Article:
Let me tell you people something about Dool and myself. When the news of their debut album, namely “Here Now, There Then,” started to seep out in 2016-2017, I was not exactly jumping up and down in excitement. Over the past ten years, the female fronted Occult Rock boom had lived a short, but impressive life, and the sound had become saturated and copied many times already several years before there was Dool. As they were largely promoted as a band ‘featuring former members of Devil’s Blood‘ and they had a female vocalist (Ryanne Van Dorst, more of her later), the news was greeted in the ProgCave with a yawn. But how wrong was I?! When the first notes on the album started to play, Dool quickly grabbed my full attention. It was not a half-arsed Devil’s Blood, or Blood Ceremony re-run, as I had expected, but potent, charming, deeply magical and strangely dark Rock Music. I listened to “Here Now, There Then” so much that Spotify stated Dool at the end of the year was the most played artist in my account. That is pretty strong going, considering they had only one album at the point. In the light of these events, it is safe to say that their debut is one of my very favourite albums from over the last decade.
And now we are about to hear the all-important follow up to it. Oh my, oh my. Receiving my promotional copy from The Great Mackintosh was almost like sitting on the bus as a teenager, travelling home from a nearby town and holding a brand new album I had just bought in my hands. Waiting desperately to get back home to play it. I slammed the headphones on faster than you can say “Deep, cosmic mysteries, Batman” and… was perplexed.
The first two songs on the album, “Sulphur Starlight” and “Wolf Moon,” start off in that perfect Dool fashion. Sporting those minimalistic, but at the same time wonderfully huge choruses along with the carefully arranged music, played by a musically smart band who all but underline the beauty of Ryanne Van Dorst’s vocals. One of the very best front women out there, at the moment. She has that Patti Smith kind of a quality to nail you where you stand, grab you by the sleeve of your jacket and completely get your attention. She is one of those vocalists, you actually listen to what they have to say. Or to sing, to be precise. She never says it in a blunt or straightforward fashion either, but after the album is through, one often sits and ponders on the stories just heard.
“A Glass Forest” offers a slightly 60’s type of take on the Dool thing. Not exactly psychedelic, but definitely leaning in the direction of how things were in 1968 with sound. “The Well’s Run Dry” turns the ship completely around and takes us on a route often travelled by bands like Sisters of Mercy instead. Gothic Rock. Somehow these sudden twists and turns in the story line, about the half-way through the album, start to fluster the listener, instead of spellbinding them. And behold, it goes on, “Ode to the Future” comes with a big shadow of Alice in Chains looming in the background. The images of Grunge dudes and flanell shirts are summoned like the royal ghosts of bygone kings. Yikes.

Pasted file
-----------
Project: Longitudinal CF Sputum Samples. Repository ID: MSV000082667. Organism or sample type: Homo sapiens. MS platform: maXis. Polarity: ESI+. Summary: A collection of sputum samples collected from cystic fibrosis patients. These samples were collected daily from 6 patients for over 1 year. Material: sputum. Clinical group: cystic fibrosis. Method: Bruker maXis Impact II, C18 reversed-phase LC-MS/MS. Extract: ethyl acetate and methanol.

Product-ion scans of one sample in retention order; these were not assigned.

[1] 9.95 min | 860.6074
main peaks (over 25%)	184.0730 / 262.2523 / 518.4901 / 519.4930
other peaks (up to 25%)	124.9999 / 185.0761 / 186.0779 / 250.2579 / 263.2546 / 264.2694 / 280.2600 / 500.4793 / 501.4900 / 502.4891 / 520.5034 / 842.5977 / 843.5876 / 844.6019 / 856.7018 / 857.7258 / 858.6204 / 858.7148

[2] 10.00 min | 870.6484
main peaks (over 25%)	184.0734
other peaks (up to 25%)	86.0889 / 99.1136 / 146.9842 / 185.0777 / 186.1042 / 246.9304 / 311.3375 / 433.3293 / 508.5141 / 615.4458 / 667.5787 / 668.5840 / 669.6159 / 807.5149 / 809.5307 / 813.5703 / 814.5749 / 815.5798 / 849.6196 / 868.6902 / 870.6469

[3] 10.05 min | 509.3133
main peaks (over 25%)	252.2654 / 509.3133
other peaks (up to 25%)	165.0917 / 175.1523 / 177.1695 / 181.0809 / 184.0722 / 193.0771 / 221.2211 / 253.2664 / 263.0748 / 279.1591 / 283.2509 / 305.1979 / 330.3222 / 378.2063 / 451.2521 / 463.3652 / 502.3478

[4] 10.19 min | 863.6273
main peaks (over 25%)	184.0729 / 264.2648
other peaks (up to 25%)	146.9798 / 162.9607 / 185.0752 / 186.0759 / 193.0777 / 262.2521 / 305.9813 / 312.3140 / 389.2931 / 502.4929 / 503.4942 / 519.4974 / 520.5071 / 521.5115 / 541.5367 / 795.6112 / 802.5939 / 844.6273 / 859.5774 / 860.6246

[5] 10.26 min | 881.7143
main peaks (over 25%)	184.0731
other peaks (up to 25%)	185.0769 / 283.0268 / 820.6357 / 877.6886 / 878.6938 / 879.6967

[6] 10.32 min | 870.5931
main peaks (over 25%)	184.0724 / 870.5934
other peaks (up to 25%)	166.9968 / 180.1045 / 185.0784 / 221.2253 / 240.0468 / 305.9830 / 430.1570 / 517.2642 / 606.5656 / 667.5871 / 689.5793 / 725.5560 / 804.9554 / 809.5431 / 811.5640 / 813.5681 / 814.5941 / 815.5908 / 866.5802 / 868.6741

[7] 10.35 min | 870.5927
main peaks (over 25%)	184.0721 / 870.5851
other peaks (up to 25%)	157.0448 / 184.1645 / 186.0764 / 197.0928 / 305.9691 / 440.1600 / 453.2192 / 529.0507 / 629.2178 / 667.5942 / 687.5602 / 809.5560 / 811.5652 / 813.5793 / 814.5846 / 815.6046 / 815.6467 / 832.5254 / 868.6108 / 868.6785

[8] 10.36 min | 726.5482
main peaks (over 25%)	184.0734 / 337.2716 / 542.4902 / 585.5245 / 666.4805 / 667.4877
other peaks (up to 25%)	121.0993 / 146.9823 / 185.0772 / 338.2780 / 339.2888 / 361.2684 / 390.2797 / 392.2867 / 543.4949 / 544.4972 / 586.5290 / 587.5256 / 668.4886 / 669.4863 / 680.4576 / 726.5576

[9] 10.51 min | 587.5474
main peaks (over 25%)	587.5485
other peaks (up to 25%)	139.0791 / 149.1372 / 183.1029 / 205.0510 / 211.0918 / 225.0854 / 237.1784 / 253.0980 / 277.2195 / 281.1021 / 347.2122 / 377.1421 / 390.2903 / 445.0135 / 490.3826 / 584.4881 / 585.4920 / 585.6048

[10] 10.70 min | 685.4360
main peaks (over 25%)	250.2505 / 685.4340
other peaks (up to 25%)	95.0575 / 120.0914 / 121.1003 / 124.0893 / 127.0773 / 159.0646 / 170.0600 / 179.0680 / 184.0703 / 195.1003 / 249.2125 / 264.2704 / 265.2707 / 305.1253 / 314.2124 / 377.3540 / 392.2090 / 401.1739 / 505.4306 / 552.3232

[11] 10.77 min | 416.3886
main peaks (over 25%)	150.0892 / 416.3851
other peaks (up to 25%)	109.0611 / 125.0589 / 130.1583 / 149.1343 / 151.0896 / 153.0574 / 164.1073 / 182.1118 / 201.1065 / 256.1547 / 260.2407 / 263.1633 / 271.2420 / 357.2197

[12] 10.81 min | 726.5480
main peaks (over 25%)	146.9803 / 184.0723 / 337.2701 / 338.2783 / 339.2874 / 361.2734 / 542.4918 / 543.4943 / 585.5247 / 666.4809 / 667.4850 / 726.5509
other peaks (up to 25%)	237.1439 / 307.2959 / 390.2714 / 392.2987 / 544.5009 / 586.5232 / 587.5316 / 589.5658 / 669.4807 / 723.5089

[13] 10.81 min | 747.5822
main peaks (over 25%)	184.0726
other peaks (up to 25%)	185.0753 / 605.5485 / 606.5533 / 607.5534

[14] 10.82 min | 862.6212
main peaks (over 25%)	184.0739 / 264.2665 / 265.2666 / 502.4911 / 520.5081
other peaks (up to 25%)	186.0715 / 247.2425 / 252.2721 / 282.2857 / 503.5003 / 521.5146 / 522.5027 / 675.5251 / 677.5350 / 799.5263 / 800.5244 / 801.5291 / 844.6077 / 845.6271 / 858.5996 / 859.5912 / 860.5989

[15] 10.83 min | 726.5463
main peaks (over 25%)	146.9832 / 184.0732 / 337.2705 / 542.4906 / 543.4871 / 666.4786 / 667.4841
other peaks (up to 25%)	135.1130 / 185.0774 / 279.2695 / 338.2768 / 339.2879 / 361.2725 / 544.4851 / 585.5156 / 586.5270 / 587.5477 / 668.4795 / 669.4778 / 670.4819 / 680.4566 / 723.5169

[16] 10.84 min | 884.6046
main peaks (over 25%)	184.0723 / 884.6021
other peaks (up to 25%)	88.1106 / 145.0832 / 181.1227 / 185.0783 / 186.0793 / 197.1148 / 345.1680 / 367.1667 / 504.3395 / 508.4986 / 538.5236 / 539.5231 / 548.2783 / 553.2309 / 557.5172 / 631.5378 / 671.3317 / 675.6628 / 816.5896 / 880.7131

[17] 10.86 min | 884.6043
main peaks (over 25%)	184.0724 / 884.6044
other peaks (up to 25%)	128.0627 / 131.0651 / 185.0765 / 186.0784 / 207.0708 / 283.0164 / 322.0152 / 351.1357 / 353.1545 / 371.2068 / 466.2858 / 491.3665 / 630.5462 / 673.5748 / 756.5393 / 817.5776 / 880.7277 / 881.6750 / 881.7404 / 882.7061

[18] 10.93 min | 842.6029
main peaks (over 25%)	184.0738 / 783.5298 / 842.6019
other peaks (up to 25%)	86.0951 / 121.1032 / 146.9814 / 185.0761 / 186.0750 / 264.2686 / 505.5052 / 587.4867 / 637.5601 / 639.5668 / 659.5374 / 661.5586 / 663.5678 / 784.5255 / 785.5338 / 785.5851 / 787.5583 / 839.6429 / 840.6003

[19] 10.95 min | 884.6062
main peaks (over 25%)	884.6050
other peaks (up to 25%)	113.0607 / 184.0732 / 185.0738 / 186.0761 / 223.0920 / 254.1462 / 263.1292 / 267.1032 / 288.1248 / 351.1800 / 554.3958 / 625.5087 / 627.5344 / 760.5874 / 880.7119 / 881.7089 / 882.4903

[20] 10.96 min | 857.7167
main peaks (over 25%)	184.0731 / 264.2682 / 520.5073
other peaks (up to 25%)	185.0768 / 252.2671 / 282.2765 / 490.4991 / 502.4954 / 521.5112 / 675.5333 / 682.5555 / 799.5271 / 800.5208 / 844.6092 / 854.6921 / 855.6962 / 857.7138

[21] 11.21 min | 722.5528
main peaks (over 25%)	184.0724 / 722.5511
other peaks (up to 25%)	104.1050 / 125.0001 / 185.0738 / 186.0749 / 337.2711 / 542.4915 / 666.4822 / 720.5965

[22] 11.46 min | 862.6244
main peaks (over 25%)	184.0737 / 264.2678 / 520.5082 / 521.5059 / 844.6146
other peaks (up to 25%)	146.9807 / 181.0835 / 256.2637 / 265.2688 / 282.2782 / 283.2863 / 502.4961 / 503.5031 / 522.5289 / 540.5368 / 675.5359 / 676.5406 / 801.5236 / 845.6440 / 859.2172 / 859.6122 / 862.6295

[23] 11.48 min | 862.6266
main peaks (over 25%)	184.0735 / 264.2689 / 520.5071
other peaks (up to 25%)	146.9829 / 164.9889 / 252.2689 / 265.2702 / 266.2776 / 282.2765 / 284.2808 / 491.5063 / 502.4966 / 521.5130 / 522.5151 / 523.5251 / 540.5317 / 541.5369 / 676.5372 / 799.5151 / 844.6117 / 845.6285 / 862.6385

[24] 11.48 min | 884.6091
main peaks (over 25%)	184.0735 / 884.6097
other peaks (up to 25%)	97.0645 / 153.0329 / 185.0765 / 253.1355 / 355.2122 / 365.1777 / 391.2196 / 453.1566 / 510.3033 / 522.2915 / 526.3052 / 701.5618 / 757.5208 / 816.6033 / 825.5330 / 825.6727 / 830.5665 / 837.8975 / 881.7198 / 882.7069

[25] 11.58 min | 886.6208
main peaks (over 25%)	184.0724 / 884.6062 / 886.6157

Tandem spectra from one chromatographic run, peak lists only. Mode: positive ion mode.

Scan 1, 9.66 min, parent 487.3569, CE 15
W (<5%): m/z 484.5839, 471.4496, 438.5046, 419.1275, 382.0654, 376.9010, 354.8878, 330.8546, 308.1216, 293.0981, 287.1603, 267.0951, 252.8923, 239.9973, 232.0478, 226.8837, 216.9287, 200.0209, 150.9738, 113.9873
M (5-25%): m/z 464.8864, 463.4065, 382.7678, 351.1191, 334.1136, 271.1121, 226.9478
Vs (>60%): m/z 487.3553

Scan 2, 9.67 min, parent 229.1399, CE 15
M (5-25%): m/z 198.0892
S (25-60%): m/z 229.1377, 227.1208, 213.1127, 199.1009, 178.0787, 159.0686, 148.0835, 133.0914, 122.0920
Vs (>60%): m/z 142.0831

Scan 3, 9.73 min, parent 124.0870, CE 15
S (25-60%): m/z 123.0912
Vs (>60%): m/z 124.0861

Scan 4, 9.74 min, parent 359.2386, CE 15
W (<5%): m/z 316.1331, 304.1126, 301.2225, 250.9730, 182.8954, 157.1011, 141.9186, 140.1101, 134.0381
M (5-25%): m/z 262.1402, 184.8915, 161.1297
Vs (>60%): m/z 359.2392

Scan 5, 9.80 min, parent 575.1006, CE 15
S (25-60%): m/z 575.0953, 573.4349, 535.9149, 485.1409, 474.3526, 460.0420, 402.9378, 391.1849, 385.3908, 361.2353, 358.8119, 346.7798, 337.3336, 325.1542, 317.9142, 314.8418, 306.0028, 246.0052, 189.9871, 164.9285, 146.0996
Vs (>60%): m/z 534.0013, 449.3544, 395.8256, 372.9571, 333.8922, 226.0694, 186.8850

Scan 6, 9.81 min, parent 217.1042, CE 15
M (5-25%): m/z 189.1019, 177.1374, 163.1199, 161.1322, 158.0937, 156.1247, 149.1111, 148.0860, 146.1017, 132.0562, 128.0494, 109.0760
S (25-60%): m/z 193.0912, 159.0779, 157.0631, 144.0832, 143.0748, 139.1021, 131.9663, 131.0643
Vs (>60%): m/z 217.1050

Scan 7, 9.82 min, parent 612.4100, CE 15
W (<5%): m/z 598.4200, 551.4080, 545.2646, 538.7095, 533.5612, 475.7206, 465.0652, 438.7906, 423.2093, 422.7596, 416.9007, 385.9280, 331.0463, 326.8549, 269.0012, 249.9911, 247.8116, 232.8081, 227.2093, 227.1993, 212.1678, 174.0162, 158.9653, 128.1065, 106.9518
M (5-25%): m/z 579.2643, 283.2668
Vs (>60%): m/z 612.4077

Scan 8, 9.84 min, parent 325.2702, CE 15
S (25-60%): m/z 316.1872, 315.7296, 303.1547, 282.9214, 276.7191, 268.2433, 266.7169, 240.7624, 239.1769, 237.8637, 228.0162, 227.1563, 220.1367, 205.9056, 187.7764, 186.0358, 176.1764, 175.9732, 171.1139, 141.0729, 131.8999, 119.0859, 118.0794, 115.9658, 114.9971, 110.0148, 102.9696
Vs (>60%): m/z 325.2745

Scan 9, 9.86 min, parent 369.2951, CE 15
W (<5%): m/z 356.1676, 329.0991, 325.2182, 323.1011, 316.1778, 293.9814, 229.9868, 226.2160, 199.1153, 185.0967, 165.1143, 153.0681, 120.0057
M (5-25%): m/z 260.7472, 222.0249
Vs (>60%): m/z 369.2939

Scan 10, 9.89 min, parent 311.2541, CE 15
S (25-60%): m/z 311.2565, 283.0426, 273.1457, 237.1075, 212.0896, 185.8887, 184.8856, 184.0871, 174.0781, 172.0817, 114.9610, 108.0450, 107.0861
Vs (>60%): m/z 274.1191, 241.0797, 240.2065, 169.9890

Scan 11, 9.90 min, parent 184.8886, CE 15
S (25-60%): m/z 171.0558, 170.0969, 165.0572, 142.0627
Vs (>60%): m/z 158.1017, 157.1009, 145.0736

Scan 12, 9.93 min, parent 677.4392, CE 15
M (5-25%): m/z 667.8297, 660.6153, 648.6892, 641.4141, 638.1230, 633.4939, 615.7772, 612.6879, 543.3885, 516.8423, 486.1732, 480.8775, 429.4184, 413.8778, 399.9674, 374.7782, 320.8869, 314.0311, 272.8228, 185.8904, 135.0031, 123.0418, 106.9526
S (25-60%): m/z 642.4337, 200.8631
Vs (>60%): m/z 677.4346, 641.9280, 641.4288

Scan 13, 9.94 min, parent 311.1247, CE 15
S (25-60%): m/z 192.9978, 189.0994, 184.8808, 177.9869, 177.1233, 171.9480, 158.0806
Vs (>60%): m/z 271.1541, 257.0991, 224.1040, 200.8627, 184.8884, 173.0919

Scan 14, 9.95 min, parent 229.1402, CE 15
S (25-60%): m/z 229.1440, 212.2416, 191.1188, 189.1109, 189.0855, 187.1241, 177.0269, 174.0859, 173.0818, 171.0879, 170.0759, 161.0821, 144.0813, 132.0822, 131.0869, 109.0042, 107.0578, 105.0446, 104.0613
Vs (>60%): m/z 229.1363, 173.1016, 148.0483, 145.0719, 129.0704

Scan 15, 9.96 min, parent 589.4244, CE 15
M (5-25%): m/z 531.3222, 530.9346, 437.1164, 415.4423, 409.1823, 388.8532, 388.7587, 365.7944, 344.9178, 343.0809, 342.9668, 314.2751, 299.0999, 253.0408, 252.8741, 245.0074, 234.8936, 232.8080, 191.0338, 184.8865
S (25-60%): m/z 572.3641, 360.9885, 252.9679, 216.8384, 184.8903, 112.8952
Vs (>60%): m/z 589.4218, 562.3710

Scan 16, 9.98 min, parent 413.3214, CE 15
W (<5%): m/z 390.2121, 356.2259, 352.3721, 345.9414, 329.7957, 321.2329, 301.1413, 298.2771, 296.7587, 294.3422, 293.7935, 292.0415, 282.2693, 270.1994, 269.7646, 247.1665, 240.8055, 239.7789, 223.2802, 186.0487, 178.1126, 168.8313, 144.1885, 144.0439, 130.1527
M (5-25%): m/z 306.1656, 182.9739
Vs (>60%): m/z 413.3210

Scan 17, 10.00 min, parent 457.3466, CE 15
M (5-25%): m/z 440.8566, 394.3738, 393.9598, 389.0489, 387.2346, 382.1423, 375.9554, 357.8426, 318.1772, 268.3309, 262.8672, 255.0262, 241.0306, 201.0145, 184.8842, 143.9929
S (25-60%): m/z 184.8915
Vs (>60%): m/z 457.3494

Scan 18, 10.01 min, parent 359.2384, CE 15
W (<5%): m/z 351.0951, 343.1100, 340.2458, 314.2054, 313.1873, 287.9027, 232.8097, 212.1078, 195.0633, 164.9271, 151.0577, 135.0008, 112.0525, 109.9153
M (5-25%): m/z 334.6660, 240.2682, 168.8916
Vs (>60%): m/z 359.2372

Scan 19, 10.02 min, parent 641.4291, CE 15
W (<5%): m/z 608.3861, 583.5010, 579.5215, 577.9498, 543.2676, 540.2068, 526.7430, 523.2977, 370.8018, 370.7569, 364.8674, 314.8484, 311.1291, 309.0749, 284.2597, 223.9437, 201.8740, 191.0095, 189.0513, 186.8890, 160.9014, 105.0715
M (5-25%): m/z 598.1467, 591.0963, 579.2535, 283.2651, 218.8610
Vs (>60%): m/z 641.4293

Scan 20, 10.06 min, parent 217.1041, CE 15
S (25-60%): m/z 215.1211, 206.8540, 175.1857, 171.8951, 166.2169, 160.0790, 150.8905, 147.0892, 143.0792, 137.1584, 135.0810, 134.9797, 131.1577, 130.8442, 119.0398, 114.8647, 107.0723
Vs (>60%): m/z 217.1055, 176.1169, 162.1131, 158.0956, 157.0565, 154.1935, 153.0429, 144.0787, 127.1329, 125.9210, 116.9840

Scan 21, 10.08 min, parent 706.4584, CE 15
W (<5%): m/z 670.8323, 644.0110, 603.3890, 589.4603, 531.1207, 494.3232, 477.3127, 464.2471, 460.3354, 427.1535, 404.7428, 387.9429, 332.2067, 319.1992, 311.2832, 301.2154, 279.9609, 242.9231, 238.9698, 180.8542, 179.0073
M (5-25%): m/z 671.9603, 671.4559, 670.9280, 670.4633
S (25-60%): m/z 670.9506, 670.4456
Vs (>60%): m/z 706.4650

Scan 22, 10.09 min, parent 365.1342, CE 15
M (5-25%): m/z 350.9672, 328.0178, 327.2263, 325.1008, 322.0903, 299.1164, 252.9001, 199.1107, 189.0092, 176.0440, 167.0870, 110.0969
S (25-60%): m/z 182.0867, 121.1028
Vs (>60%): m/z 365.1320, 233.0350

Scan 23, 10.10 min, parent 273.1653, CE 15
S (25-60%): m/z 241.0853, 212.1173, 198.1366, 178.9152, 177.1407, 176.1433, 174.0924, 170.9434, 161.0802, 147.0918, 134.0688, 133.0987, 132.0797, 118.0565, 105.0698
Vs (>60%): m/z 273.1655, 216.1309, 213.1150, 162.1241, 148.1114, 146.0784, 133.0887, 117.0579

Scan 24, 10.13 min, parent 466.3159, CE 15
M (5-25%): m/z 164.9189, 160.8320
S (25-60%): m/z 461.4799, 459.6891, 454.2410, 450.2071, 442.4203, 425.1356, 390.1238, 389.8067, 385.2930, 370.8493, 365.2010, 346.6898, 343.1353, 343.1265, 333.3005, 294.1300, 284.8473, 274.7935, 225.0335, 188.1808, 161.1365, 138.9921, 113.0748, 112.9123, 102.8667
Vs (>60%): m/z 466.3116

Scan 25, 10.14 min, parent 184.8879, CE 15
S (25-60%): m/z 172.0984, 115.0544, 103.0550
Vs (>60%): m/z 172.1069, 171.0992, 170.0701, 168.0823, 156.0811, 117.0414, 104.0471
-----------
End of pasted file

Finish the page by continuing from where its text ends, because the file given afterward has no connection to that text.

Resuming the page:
“Be Your Sins” is the most Devil’s Blood sounding track Dool has ever made, but it feels like a return to the starting point after the detour of the middle-parts of the record. And when the album fades out with “Dust & Shadow,” you are indeed perplexed. Even after twenty or thirty spins, I’m still not sure if “Summerland” is that much spoken of “greater art” or just a disappointment. I still have not made up my mind. I need to say here also that my judgement on this one is HUGELY biased. This is the follow up to one of my all-time favourite albums and has my huge expectations as a burden, making me see this record maybe a bit differently than somebody who is completely new to the band. “Summerland“ is definitely not like the debut album was. It is not that more straightforward, magical ride through obsidian black stardust. Hit song one after another. A record you can spin three, or four times in a row and every time feel uplifted and re-energized. This is not that. Rather, “Summerland” is like holding the hand of one’s first boyfriend/girlfriend, back in the day. It has that awkward, nervous kind of beauty to it. This album does not definitely make you feel relaxed. Not at all.
Yet, there is a new kind of spell in these chords here. I’m returning to it like an unsolved puzzle, or Sudoku. There is a great urge inside of me to know and to understand. There sure is an underlying shadow of that world famous difficult second album here. It sounds like Dool are keen to try out new things and NOT to repeat the formula of the debut album, but at the same time they come across as less self-assured. Like a band who are going somewhere, but are not exactly sure where they are heading. Here now, there then, where next?
At the same time, they have created an album that will probably be a lot stronger than the vast majority of Rock Music that comes out this year. Very few can sport a band this tight and a singer who is nothing but the pure embodiment of potential. Very few, if any, can write songs like “God Particle,” for example. Yet, like I have said, when comparing “Summerland” (yes, I know, maybe a bit unfairly) to the debut, I can only say that even though this album is nothing short of solid, my expectations are not exactly met either. After the first half of the record, the material starts to simply drift too much to paint a perfect picture.
Rating – 3.5/5